Original Research

Clinical Decision-Making: Observing the Smartphone User An Observational Study in Predicting Acute Surgical Patients’ Suitability for Discharge

Abstract

INTRODUCTION: An accurate and rapid assessment of an acutely unwell patient’s clinical status is paramount for the physician. There is an increasing trend to rely on investigations and results to inform a clinician of a patient’s clinical status, with the subtleties of clinical observation often ignored. The aim of this study was to determine if a patient’s use of a smartphone during the initial clinical assessment by a surgical consultant could be used as a surrogate marker for patient well-being, represented as their suitability for same-day discharge.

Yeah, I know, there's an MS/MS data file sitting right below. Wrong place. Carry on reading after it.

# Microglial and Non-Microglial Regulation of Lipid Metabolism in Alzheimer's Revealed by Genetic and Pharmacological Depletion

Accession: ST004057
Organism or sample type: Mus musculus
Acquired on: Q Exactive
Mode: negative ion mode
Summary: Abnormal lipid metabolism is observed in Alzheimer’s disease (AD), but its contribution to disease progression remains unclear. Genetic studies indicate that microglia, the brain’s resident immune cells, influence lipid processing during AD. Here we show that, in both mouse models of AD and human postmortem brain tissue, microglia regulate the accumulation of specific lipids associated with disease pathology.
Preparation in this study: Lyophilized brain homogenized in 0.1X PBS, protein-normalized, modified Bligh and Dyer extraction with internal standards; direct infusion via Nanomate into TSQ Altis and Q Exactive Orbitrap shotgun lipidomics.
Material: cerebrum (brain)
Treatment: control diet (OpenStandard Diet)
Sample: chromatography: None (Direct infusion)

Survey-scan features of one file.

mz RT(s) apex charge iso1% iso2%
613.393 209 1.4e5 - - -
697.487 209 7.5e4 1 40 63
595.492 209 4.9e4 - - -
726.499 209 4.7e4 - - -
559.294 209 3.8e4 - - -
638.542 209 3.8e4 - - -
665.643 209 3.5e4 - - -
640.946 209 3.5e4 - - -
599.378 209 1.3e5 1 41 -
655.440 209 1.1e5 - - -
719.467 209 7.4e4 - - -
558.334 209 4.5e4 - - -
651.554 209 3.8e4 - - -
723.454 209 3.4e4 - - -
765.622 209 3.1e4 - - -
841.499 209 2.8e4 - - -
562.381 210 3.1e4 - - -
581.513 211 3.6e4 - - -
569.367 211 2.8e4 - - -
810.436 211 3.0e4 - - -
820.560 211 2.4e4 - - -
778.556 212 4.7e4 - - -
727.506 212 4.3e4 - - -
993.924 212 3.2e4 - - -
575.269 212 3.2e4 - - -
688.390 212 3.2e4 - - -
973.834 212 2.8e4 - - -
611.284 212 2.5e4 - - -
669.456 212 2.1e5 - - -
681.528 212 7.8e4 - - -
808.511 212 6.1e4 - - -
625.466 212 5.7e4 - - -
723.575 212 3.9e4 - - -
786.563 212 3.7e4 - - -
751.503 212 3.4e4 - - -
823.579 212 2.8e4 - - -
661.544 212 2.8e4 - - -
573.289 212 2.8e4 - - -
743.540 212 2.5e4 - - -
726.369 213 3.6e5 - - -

METHODS: This was a prospective observational study performed over 2 periods at a tertiary hospital in South Australia. All patients admitted by junior surgical doctors from the emergency department to the acute surgical unit were eligible for inclusion. Upon consultant review, their status as a smartphone user was recorded in addition to their duration of hospital stay and basic demographic data. All patients and all but 1 of the consultants were blinded to the trial.

RESULTS: Two hundred and twenty-one patients were eligible for inclusion. Of these patients, 11.3% were observed to be using a smartphone and 23.5% of patients were discharged home on day 1. Those who were observed to be using a smartphone were 5.29 times more likely to be discharged home on day 1 and were less likely to be subsequently readmitted.

CONCLUSIONS: The addition of the smartphone sign to a surgeon’s clinical acumen can provide yet another tool in aiding the decision for suitability for discharge.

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